Short Order

September 19, 2009

I don’t know where my noir-fascination originated, but there’s something special about dialogue that sizzles like bacon.  I’ve always been a sucker for diner-lingo.  A few months ago, it inspired this short story….

Short Order

Above the clouds, it still rains.  No pitter-patter. More like split-pea mist.

Floating highway roars outside.  Looks like Jetsons. Smells like Jersey.

Naked Lady Calendar: July.  Never used to rain in July.

Electric eye jingles an 8-bit interlude above the door. Octo-Gen with no teeth dodders in. Orders a hockey puck, so I burn one.

Behind the counter, flipping the burger.  Synth-beef smells like octane.  Octo-gen eyes an antique on the shelf.  Faded decal on the side.  “Historic Route 66”.  Been there since I started here.  Décor, I guess.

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Truth be told, I am a frustrated comic artist.  While, like many, I have a massive queue of abandoned projects ranging in shape, size, type, and medium, the vast majority are unfinished comics.  They vary in stages of development, from seeds of ideas and outlines to character designs and half-drawn issues.

I have never successfully completed one.  I love the medium, but maybe I lack the required patience to draw for regular and extended periods of time.  Maybe it’s my total lack of intuitive layout skills.  Who knows?

Recently, though, I’ve been reflecting on a dusty duo of mine, two characters whom few have heard of, yet I’ve been steadily doodling for some ungodly reason since at least 1996.  I am speaking of “Phil & Larry”

Phil and Larry, cerca 1996.

Phil and Larry, cerca 1996.

First drawn over a decade ago, Phil and Larry began as my own adolescent Ren and Stimpy knockoff (not to imply that the real McCoy was any less adolescent).  A rabbit and a bear, respectively, Phil and Larry followed the hackneyed comedic trope of an unlikely duo, an odd couple.  Phil was a deadpan cynic and Larry was a complete moron prone to wild flights of fancy.  Their species were completely incidental and totally unexplored– anthropomorphic animals were a given in the genre and seemingly required little more explication.  Bunny and Bear.  Smart and Stupid.  Big and Small.  They simply were.

Somewhere around the turn of the century, I revamped the characters in an attempt to both give them more depth and generate better story fodder.  Their stereotypes were limited and their identities incidental.  Moreover, they took way too long to draw.

In an effort to make things more manageable, I streamlined their designs, making them at once cruder and more graphic, with a splash of vintage Bosco-esque stylization. I also decided to limit their world to single-panel gags.  They essentially became de-contextualized mouthpieces, an Abbot and Costello-like duo that told bad jokes in front of a red curtain.  This was fine by me.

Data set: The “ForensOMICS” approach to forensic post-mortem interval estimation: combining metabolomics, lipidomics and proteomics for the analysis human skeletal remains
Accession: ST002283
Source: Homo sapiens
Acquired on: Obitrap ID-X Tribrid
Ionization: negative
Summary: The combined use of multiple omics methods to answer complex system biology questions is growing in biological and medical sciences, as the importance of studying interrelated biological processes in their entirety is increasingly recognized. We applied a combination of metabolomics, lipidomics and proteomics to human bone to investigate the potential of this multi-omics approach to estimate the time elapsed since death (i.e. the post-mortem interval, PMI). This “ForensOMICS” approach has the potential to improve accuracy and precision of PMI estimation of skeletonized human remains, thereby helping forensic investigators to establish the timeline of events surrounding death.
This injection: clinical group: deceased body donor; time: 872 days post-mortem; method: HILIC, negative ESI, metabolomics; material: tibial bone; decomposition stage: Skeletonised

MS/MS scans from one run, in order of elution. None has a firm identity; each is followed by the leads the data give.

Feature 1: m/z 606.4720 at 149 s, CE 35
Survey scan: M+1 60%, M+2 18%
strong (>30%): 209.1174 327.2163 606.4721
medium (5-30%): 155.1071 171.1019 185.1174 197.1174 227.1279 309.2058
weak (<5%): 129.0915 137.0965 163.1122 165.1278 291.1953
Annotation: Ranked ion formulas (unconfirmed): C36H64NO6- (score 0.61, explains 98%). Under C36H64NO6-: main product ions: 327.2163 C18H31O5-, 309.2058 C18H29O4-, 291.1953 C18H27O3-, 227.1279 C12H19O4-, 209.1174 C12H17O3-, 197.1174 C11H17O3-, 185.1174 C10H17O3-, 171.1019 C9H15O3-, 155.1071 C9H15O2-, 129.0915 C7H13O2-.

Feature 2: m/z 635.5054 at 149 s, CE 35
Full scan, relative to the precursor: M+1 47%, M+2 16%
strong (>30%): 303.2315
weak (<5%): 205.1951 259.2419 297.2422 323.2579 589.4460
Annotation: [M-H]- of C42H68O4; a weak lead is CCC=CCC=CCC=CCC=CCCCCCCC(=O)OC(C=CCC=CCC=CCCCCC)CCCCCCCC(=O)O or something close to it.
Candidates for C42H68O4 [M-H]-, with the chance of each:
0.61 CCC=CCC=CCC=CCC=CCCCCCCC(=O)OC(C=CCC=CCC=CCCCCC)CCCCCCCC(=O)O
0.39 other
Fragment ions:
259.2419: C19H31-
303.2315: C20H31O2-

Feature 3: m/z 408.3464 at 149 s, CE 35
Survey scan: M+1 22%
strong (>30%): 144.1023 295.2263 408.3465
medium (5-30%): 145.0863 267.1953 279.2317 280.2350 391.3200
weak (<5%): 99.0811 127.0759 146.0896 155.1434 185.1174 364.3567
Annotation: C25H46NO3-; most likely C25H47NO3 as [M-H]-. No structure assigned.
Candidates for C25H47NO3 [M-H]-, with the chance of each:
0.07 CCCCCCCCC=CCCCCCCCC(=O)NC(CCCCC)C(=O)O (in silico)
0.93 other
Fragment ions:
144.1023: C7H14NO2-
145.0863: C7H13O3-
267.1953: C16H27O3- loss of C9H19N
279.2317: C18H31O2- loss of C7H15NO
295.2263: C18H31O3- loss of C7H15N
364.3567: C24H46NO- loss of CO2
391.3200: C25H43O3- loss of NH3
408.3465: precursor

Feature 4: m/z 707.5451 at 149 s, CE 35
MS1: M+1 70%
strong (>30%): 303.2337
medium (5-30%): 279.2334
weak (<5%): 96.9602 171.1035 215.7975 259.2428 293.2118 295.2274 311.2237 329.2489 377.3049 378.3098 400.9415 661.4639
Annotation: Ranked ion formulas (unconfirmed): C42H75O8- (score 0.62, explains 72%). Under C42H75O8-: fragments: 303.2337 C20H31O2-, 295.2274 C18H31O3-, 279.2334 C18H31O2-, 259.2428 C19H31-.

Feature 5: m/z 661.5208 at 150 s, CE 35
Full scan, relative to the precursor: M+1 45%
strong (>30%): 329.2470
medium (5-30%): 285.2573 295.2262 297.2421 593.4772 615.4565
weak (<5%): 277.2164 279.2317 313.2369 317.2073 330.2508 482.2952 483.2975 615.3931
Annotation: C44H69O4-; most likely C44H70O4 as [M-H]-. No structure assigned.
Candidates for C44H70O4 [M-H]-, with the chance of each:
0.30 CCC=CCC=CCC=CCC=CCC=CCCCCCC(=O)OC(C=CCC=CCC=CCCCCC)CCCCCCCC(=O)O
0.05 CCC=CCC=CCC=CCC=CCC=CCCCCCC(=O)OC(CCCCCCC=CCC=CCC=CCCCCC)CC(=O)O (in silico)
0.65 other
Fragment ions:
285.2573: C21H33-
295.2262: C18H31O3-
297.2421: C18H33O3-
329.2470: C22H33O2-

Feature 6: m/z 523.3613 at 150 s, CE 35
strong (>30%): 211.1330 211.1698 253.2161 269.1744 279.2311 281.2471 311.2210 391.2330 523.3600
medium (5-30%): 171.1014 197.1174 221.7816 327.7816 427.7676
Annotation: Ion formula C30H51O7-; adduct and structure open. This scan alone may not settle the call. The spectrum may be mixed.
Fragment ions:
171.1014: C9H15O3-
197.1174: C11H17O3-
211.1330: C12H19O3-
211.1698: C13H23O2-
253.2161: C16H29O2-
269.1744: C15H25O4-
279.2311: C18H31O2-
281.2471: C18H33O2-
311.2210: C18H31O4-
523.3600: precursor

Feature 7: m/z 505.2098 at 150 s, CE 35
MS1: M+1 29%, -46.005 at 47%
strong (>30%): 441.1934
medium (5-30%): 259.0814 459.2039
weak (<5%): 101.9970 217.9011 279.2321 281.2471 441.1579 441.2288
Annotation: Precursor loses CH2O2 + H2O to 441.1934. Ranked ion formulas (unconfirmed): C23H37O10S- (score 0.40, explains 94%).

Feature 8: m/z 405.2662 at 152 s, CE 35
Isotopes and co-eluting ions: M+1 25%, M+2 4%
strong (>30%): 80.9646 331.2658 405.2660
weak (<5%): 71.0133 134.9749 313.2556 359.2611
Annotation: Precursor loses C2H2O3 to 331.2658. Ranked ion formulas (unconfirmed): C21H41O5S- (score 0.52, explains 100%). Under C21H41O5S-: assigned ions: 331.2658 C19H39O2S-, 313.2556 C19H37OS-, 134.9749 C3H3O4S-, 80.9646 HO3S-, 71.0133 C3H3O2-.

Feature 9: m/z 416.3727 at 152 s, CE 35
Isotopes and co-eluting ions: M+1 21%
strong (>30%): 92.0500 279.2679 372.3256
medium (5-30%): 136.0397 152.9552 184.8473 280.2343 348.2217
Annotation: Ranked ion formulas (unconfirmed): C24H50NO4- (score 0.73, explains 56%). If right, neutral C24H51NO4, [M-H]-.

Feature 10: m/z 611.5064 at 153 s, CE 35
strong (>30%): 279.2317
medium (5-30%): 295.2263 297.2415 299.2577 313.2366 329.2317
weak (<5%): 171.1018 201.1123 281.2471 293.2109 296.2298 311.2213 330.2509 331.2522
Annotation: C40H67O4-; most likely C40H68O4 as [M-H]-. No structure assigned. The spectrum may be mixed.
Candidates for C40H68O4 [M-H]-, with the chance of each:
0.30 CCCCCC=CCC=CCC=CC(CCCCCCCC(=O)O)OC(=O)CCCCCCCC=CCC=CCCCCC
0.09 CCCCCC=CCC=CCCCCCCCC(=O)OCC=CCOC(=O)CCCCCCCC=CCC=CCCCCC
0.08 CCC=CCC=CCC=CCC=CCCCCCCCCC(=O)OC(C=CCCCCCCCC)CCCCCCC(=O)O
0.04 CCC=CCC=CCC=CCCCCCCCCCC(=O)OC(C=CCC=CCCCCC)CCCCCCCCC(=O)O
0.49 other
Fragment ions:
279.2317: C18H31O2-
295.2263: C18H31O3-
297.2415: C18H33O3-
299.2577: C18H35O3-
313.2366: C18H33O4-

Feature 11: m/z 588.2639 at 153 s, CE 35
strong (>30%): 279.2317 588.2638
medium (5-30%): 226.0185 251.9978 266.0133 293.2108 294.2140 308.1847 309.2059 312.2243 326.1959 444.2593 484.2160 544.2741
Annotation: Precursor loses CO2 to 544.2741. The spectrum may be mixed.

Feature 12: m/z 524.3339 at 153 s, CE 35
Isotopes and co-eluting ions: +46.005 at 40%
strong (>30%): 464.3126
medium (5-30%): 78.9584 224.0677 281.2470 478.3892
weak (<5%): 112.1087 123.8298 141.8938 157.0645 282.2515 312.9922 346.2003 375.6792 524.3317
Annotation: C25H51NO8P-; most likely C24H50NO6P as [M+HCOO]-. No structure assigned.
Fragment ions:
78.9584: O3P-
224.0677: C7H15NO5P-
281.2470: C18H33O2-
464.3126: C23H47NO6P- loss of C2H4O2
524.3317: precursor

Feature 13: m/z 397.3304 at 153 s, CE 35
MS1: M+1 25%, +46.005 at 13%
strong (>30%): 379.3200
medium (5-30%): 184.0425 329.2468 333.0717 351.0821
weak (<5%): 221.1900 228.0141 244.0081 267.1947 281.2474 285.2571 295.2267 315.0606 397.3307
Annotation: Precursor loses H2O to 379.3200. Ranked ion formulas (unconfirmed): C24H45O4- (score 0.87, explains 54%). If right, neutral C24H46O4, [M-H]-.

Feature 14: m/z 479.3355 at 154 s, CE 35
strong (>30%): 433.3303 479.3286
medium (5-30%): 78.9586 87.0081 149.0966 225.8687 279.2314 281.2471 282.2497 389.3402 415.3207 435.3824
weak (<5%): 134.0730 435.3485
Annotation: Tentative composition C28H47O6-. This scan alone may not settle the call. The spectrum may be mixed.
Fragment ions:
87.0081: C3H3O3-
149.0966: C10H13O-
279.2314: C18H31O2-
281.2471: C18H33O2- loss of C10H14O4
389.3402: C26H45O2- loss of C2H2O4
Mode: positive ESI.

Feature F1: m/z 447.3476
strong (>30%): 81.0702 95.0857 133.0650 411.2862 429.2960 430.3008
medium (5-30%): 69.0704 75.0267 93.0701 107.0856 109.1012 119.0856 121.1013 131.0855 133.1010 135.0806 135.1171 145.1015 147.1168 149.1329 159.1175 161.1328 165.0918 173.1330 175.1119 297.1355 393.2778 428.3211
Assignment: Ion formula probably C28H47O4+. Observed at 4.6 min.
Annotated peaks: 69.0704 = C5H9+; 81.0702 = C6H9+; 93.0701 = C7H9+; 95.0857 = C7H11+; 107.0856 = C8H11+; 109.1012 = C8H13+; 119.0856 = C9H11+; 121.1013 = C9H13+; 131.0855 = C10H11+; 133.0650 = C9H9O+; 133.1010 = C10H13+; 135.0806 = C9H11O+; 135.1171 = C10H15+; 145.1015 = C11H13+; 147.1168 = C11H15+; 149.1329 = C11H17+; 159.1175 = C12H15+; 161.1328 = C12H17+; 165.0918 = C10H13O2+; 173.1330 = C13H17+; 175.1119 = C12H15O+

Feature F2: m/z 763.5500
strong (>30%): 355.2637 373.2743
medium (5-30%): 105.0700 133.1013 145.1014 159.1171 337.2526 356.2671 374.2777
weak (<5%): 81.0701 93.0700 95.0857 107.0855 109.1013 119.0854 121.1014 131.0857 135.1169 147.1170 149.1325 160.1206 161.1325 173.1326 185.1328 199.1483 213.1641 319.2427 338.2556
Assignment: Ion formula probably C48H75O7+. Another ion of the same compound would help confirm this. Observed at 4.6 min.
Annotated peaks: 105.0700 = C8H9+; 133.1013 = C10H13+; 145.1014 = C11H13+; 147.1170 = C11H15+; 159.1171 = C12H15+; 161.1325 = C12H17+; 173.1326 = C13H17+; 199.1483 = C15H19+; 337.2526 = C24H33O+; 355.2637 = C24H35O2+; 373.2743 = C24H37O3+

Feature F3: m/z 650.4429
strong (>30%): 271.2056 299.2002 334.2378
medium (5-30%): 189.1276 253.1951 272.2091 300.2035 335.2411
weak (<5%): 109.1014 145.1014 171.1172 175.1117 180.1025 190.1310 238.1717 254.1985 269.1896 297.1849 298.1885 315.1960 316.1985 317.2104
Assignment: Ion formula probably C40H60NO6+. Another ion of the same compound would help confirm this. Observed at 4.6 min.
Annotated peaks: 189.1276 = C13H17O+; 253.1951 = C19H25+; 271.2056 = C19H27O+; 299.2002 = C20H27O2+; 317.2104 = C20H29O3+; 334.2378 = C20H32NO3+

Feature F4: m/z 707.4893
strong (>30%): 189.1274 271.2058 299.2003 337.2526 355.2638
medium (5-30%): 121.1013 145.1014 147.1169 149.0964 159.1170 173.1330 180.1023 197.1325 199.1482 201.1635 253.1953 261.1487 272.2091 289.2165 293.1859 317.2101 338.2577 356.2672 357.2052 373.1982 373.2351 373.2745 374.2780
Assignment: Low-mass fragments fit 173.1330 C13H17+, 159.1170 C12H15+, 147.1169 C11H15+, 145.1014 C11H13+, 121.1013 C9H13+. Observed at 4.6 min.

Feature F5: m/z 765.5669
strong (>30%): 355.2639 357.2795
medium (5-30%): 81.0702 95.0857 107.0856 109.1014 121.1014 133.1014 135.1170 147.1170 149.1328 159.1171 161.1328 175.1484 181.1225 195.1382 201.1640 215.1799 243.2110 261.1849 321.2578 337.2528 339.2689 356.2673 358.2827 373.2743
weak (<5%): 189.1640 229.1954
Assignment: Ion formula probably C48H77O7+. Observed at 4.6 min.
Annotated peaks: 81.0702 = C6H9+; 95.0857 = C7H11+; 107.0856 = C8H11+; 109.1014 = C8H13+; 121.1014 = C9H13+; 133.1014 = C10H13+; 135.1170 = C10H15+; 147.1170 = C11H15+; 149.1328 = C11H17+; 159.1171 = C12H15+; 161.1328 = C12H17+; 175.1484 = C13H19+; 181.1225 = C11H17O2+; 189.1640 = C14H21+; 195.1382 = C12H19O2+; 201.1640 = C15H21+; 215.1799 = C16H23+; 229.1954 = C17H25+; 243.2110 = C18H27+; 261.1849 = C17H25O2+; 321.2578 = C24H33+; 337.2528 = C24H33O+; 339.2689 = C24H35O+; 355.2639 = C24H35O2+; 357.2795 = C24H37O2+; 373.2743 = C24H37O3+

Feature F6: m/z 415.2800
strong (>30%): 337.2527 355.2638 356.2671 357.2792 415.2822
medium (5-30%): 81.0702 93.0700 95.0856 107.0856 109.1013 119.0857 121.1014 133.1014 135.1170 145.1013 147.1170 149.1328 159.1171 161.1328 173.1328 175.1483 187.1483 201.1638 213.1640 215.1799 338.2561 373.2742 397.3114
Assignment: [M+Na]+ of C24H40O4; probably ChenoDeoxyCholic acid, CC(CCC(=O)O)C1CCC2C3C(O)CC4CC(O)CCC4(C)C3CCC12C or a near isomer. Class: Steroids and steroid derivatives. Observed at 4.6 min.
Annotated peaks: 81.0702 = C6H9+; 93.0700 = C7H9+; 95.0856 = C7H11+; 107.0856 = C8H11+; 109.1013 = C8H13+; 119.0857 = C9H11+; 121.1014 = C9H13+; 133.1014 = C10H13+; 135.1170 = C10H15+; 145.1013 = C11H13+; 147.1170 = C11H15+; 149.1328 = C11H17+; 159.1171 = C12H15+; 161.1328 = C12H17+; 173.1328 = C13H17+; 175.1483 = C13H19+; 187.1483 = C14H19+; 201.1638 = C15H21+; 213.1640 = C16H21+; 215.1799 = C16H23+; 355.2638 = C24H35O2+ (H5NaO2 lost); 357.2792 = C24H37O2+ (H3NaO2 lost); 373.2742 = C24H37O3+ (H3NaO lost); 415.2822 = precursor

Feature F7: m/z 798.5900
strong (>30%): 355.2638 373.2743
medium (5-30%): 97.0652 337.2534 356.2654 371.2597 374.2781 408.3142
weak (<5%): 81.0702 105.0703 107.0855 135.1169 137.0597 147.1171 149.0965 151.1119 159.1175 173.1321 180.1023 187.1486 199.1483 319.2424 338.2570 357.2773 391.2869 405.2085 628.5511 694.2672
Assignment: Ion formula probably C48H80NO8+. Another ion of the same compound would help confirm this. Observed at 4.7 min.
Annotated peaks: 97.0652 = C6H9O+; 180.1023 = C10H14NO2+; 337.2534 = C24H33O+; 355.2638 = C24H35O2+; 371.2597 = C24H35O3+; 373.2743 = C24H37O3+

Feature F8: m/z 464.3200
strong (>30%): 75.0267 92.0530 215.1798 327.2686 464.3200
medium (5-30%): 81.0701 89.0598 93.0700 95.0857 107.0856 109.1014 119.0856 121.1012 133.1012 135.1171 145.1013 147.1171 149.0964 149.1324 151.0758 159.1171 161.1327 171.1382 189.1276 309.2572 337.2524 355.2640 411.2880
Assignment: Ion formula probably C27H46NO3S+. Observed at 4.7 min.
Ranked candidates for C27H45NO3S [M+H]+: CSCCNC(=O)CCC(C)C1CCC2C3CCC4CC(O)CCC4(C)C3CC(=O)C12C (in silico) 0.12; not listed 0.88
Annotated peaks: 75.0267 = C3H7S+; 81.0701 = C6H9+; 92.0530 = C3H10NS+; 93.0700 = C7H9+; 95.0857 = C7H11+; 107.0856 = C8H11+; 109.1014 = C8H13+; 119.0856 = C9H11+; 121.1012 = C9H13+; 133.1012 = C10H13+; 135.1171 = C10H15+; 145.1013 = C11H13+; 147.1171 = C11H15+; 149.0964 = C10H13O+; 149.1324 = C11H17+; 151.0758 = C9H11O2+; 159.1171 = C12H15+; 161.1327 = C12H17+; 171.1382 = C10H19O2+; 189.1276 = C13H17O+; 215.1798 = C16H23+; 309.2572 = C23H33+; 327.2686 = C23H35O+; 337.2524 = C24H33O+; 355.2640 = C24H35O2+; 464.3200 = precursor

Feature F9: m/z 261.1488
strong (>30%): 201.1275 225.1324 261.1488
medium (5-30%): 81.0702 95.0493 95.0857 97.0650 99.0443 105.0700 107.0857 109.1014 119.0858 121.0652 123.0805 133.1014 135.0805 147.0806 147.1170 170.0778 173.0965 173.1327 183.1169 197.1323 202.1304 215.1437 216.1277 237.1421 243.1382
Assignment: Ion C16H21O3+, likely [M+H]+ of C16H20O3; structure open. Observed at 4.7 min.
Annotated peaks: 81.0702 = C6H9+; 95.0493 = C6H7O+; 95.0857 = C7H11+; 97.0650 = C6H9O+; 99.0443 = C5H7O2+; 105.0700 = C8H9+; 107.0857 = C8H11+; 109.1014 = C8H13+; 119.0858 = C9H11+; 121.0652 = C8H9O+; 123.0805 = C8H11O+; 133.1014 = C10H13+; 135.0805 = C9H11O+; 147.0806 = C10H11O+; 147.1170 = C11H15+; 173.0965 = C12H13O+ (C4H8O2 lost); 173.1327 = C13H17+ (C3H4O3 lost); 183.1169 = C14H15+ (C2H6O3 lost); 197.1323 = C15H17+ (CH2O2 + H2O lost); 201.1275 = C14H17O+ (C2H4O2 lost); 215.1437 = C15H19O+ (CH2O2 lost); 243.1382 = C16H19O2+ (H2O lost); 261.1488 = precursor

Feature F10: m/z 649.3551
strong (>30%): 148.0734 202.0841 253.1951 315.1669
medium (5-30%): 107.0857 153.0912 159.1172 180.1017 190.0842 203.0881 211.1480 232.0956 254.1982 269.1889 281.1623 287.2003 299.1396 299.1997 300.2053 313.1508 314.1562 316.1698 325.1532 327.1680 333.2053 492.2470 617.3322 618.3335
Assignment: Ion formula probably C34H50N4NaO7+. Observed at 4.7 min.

In 2005, after I dropped out of UCLA, Phil and Larry transformed once again.  I was a confused kid floating somewhere between high school and college with no assured plan. Perhaps as a response reflecting my own lack of sure footing, Phil and Larry were suddenly endowed with grounded back-stories and codified philosophies.  Phil, though still cynical, was given specificity as a jaded hedonist.  The hot pursuit of his singular obsession with pleasure pushed him towards increasingly violent and often disturbing extremes.  Larry, conversely, was transformed from an idiotic bear into an amnesiac Yeti, the last of his kind with no sense of identity.

No longer “smart” and “stupid”, the two became better defined as polarized foils- an obsessive madman with a clear goal inexorably paired with a lost wanderer trying to find his place in the world.  As a final act of self-indulgence, I wrote myself into the story as well, playing the part of the comic creator, occupying a confused mental space somewhere between the two characters.  I had a clear goal and no clue how to get there.  They team up and kill me on page 3.

As my CalArts graduation approaches, another transition looms ever closer.  I can’t help but wonder how Phil and Larry will transform next…

Open Mic Night

October 13, 2008

Turn off your screen, dim down the lights, and enjoy this short radio drama about hapless comedian Jack Parma’s last night on stage.

Rainy Day Activity

September 4, 2008

Alice was a natural born killer. Her best-laid plans for her best-laid boyfriend were carried out with utmost precision. The janitor’s body was stashed in the laundry room. Decaying, Zeke was the tawdry prize at the end of Alice’s scavenger hunt. The heat from the dryer made the stink grow fast like moss. She left a note for her boyfriend to find. A careful string of clues led to the laundry room cadaver: A trail of phonograph messages and micro-film chinatown cameras, toy slideshows and miniature, homemade porn featuring the grainy black-and-whites of a cacophony of men, and other lovers.

Cadaver Arcade

August 18, 2008


I walked into a pinball hall.

Pinball Wizards crouched by each machine.

Every fixture was hollowed out, gutted, and filled with fresh cadavers half-submerged in baths of formaldehyde.

Press “tilt” and work the flippers, their arms and legs flail, seemingly of their own volition.

And, oh god…

The smell.